The case for removing Saddam Hussein from power just got due to an unlikely source: Wikileaks. Newly-released files about detainees held in Guantanamo Bay identify two individuals who served as liaisons between Saddam Hussein’s regime and the Taliban and Al-Qaeda.
A leaked file says that Jawad Jabber Sadkhan, an Iraqi intelligence officer who moved to Afghanistan in 1998, “admittedly forged official documents and reportedly provided liaison between the governments of Afghanistan and Iraq.” The government of Afghanistan at that time was the Taliban, which employed him as a vicious interrogator for its intelligence service. His driver said he was also close to Osama Bin Laden, who paid him before and after the 9/11 attacks. Another detainee revealed that Sadkhan would travel to Iraq through Iran to retrieve supplies for the Taliban. Sadkhan was not universally popular, as his superior, Abdul-Hadi al-Iraqi, warned Saif al-Adel in November 1998 that he was part of a group of Iraqis “involved in un-Islamic activities.” This accusation did not end the relationship.
According to another detainee named Abbas Habid Rumi al-Naely, Sadkhan was a member of one of Saddam Hussein’s top units tasked with assassinating political opponents. The U.S. government also identified al-Naely as a liaison between Saddam Hussein’s regime and Al-Qaeda. He joined the Taliban in 1994 while living in Baghdad. One U.S. government memo shows he was accused of preparing attacks on the U.S. and British embassies in Pakistan in August 1998 with an Iraqi intelligence officer on the orders of Osama Bin Laden. Later memos did not include the charge.
The disclosures show that the Iraqi regime and Al-Qaeda were willing to maintain a relationship despite their political and theological differences. Critics of Operation Iraqi Freedom are right that no “operational” link between Iraq and Al-Qaeda was discovered, but they are wrong to dismiss the seriousness of the links that were. The Iraqi Perspectives Project, which reviewed over 600,000 captured Iraqi government documents, found that “Saddam supported groups that either associated directly with al-Qaeda … or that generally shared al-Qaeda’s stated goals and objectives.” His regime was “willing to co-opt or support organizations it knew to be a part of al-Qaeda as long as the organization’s near-term goals supported Saddam’s long-term vision.”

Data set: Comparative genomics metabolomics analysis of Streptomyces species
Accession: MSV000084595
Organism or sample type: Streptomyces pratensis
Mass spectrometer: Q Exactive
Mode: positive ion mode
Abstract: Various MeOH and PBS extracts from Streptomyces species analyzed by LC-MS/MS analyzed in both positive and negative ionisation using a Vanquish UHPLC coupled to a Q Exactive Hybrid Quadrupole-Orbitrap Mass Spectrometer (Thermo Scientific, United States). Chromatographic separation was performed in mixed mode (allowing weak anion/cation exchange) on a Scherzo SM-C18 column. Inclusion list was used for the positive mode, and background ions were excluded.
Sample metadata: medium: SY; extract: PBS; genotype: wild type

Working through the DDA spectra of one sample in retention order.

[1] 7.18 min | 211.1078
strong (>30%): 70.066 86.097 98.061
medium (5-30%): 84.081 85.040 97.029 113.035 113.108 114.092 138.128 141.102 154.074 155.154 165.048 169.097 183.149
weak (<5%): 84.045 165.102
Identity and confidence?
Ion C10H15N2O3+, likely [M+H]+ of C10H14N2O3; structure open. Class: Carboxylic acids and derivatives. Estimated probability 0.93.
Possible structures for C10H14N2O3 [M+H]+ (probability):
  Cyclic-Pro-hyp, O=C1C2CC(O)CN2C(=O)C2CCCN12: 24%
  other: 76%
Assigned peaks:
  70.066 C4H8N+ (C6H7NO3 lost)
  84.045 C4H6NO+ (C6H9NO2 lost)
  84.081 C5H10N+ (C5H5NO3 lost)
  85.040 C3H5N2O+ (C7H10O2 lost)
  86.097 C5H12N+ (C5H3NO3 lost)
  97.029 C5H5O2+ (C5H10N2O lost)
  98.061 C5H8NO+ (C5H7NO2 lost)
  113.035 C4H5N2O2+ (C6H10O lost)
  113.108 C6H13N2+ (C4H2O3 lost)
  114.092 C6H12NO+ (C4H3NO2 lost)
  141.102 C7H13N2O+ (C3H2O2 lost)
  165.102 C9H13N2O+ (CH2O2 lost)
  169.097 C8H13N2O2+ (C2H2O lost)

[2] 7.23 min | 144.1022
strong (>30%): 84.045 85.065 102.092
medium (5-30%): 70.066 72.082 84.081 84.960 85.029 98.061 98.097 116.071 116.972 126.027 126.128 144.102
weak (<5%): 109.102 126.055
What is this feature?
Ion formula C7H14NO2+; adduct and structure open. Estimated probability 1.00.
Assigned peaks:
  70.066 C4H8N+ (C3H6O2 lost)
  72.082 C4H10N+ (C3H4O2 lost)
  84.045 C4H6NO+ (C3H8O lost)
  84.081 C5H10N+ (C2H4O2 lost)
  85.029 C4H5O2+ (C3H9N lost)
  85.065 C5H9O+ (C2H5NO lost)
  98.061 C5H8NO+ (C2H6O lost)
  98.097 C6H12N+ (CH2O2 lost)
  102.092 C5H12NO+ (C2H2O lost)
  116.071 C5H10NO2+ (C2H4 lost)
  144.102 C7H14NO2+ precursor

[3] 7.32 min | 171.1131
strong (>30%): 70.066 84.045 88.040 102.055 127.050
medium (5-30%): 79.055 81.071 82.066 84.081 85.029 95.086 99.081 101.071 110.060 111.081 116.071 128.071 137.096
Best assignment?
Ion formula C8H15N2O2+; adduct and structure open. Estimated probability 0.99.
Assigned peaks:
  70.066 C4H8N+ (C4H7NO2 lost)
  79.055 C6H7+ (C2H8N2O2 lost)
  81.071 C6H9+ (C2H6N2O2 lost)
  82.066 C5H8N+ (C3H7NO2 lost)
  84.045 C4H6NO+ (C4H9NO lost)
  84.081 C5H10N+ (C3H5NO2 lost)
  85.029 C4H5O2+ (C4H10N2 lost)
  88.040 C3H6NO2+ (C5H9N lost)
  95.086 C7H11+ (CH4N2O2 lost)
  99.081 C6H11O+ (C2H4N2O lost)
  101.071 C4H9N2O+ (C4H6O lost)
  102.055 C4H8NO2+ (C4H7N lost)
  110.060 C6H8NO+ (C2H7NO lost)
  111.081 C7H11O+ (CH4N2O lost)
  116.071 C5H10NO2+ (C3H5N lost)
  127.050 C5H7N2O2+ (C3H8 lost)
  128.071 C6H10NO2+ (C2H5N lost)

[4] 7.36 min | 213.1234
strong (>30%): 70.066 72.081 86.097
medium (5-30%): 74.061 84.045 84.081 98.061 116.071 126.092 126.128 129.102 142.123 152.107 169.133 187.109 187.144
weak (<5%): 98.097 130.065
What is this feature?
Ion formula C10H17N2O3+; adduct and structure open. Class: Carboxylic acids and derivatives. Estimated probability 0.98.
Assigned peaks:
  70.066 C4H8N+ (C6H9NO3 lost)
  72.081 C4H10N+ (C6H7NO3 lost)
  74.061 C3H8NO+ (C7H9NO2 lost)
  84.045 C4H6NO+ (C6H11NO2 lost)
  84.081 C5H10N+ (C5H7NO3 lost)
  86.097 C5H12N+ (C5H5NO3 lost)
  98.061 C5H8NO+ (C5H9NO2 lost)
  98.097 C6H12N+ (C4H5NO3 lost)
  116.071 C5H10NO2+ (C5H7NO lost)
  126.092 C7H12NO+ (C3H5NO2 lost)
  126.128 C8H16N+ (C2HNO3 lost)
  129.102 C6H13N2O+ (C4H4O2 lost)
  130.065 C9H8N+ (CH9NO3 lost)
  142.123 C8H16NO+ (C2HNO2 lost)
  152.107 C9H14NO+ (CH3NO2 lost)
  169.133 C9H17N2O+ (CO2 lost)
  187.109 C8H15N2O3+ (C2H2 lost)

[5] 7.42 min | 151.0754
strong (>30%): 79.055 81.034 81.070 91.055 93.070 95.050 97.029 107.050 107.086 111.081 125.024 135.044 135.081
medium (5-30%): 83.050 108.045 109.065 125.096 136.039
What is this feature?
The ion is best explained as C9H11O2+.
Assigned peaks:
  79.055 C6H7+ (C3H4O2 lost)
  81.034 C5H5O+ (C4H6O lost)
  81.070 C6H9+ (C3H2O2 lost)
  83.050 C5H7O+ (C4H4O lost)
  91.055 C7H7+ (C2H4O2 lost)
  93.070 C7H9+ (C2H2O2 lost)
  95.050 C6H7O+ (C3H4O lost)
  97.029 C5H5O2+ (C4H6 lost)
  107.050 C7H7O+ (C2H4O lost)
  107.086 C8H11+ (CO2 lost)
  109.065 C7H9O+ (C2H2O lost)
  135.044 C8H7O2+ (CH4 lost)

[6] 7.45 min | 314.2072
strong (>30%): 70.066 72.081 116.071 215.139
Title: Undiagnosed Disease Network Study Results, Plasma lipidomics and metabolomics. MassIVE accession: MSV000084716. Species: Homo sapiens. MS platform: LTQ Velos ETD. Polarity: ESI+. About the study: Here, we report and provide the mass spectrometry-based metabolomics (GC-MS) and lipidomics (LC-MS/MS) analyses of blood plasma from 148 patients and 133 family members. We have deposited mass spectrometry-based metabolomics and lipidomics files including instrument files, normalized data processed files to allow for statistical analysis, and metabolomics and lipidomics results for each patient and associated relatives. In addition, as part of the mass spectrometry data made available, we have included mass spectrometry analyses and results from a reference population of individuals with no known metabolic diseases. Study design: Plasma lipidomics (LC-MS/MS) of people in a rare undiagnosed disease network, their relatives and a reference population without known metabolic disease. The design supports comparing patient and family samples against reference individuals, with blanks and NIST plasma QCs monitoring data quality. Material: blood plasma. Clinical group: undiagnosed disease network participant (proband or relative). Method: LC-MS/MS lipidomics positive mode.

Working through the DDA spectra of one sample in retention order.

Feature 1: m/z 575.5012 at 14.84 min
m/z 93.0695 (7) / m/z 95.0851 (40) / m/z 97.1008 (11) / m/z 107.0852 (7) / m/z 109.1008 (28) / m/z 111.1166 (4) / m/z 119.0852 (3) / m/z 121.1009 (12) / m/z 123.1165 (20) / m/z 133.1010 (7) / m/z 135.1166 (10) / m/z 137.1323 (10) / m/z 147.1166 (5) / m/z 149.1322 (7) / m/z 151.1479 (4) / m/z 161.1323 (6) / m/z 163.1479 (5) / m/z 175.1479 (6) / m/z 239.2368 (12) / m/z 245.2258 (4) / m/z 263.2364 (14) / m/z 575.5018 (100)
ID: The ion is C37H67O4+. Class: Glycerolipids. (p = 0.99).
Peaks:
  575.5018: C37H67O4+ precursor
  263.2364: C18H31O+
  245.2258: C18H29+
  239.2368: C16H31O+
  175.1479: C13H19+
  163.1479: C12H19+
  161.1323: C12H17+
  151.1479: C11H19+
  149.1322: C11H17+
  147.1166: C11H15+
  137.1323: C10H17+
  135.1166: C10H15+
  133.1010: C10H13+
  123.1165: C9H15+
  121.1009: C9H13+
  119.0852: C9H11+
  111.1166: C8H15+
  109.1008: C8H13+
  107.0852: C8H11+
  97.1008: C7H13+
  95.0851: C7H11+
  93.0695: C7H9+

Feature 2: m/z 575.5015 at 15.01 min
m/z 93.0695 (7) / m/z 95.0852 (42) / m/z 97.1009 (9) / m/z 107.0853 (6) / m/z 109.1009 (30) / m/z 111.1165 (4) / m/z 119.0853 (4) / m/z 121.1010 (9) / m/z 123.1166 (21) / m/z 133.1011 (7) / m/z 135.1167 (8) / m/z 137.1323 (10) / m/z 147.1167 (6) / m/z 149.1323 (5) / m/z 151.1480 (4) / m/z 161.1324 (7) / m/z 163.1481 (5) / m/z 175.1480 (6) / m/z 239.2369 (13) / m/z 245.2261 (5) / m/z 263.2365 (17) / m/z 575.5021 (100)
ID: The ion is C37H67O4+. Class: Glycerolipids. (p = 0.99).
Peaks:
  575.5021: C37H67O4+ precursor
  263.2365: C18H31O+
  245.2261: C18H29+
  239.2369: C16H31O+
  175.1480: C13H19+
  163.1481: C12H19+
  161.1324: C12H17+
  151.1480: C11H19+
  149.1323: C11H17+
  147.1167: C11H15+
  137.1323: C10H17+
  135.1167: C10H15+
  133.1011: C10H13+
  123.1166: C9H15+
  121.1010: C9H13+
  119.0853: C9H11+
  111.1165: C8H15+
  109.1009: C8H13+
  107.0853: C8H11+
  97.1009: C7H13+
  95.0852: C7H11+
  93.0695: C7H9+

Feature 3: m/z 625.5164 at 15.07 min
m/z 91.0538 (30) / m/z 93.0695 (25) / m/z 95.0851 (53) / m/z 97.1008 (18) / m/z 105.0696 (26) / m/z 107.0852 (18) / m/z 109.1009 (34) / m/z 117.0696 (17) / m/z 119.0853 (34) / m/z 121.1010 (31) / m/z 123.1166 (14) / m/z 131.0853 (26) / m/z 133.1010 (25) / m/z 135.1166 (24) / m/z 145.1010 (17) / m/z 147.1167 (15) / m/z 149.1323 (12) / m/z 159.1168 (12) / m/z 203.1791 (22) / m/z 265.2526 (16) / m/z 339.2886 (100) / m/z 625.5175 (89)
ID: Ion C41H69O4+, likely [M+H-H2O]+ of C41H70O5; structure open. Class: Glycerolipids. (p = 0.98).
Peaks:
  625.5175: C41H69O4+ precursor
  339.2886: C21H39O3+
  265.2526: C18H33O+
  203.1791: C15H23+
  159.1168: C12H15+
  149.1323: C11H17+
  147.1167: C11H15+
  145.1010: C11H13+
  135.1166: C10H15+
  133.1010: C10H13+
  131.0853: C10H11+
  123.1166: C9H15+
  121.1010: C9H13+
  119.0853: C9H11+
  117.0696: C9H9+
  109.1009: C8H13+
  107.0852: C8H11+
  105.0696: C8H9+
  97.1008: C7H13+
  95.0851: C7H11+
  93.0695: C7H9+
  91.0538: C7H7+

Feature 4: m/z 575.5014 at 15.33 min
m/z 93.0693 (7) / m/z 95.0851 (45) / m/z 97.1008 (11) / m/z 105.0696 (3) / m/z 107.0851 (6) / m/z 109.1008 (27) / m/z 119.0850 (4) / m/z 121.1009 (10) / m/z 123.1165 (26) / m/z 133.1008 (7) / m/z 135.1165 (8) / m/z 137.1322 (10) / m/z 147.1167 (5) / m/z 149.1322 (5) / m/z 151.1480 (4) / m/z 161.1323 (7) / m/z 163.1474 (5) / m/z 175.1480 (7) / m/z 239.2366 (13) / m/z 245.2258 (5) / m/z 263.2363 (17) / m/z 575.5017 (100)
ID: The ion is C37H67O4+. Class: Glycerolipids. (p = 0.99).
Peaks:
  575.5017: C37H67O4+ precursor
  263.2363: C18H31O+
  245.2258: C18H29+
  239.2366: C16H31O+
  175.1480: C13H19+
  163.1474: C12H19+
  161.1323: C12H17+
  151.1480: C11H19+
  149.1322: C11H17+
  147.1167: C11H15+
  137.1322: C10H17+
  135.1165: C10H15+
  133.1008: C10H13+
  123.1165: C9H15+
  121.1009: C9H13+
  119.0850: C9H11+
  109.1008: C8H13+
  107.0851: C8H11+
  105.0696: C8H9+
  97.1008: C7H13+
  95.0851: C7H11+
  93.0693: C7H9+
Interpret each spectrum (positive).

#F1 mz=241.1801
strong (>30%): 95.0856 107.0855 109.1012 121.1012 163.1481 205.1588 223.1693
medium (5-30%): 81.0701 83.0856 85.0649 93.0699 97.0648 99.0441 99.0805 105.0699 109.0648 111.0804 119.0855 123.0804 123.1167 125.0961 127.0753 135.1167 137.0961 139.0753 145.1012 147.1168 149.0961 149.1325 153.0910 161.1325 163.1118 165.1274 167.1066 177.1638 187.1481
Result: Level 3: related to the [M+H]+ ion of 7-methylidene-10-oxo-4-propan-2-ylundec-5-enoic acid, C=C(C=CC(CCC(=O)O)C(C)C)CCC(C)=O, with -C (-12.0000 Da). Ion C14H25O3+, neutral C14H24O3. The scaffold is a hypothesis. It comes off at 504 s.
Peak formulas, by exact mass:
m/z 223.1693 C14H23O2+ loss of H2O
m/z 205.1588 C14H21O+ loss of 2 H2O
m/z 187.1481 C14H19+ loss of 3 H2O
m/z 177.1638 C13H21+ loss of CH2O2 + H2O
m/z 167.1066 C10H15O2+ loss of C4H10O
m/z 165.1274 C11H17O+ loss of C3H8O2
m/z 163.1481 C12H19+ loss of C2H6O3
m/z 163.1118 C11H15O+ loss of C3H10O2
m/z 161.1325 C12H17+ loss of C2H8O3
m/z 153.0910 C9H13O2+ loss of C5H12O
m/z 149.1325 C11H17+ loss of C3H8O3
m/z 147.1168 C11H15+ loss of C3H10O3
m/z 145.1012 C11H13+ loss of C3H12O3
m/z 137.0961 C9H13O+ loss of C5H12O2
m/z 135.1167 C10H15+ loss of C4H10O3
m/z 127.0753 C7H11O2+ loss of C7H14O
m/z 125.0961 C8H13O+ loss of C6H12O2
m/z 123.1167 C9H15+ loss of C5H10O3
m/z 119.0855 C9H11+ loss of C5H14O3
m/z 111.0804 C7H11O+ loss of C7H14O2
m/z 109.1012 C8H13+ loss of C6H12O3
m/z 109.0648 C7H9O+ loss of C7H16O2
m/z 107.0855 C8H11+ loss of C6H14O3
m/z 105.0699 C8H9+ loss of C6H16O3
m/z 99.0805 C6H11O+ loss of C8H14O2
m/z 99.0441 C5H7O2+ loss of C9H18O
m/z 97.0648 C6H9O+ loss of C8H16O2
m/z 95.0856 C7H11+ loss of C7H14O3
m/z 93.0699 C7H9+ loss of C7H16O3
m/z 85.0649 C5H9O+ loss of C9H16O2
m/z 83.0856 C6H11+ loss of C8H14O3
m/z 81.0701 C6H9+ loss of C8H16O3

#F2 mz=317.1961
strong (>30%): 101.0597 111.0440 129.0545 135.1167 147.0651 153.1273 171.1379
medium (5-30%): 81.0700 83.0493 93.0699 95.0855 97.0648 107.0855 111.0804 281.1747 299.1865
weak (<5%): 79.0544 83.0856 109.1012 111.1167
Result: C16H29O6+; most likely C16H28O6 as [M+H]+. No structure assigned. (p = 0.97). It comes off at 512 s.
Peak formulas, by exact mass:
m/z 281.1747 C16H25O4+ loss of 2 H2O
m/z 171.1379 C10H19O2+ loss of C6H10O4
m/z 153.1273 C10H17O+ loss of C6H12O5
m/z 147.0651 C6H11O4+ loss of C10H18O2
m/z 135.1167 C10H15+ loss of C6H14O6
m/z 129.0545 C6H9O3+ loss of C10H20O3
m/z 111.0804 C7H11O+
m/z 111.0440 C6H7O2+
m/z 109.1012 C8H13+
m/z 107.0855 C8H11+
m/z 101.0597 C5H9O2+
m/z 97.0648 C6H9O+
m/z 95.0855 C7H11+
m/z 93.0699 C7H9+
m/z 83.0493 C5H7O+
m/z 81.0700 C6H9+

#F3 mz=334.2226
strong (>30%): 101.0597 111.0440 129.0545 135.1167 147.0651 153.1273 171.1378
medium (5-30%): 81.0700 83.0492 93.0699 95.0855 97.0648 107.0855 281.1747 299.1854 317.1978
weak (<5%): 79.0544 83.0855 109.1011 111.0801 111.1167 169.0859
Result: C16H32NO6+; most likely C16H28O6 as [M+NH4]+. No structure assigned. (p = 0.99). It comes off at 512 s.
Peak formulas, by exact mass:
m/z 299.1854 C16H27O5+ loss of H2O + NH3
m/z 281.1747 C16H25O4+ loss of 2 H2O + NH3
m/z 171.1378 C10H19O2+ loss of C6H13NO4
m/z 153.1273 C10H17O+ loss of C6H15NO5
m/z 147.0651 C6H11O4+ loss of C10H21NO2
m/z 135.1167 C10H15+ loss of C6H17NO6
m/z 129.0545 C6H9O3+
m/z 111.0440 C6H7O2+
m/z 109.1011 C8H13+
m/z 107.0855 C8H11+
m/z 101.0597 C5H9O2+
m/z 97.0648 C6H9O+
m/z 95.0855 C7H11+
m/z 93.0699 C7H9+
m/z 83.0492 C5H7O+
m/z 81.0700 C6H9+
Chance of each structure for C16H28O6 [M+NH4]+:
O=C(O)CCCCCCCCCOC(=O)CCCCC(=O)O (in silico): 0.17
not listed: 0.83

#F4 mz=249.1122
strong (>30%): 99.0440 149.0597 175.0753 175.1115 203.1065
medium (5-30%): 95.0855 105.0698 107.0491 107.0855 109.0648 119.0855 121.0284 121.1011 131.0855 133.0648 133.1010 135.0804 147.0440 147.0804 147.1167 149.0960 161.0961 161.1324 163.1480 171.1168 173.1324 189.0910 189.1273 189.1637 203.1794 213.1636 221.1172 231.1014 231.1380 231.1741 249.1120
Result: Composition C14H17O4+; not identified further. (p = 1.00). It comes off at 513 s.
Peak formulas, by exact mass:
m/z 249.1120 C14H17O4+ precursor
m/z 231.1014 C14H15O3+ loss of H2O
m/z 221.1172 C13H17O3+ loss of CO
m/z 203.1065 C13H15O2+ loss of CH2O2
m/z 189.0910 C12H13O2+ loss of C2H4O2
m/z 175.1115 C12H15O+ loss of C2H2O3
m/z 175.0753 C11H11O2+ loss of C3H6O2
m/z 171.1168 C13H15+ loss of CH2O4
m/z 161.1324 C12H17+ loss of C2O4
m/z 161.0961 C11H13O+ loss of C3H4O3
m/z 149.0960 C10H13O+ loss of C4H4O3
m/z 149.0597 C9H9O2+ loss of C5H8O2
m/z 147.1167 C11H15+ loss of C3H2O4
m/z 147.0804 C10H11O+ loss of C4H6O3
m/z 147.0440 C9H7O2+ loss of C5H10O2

The Duelfer Report’s conclusion that Iraq did not possess stockpiles of weapons of mass destruction when the invasion began overshadowed its other disturbing contents. It confirmed that Iraqi intelligence trained terrorists from around the Arab world at Salman Pak, a “counter-terrorism” training camp that housed a Boeing airliner to simulate hijackings. Iraqi defectors who were at the site noticed the similarities of the exercises to the 9/11 attacks. According to reporter Stephen Hayes, about 2,000 terrorists were trained every year since 1999 at three camps.
The report also unveiled spectacular acts of terrorism plotted by Saddam’s regime. One detainee revealed that the regime planned to use an unmanned aerial vehicle packed with C4 to assassinate Israeli Prime Minister Ariel Sharon at the Western Wall. Such vehicles were indeed being secretly produced and test flown. A regional war could have resulted if this plot went through.
Another member of Iraqi intelligence said that Iraqi intelligence “had a plan to produce and weaponize nitrogen mustard in rifle grenades and a plan to bottle sarin and sulfur mustard in perfume sprayer and medicine bottles which they would ship to the United States and Europe.” Notably, in 1998, the U.K. went on high alert after receiving credible intelligence that Iraq was planning to smuggle biological weapons into the country in the manner described by the detainee. He said it ultimately did not happen because of difficulties in acquiring the types of ingredients necessary to carry out the plan.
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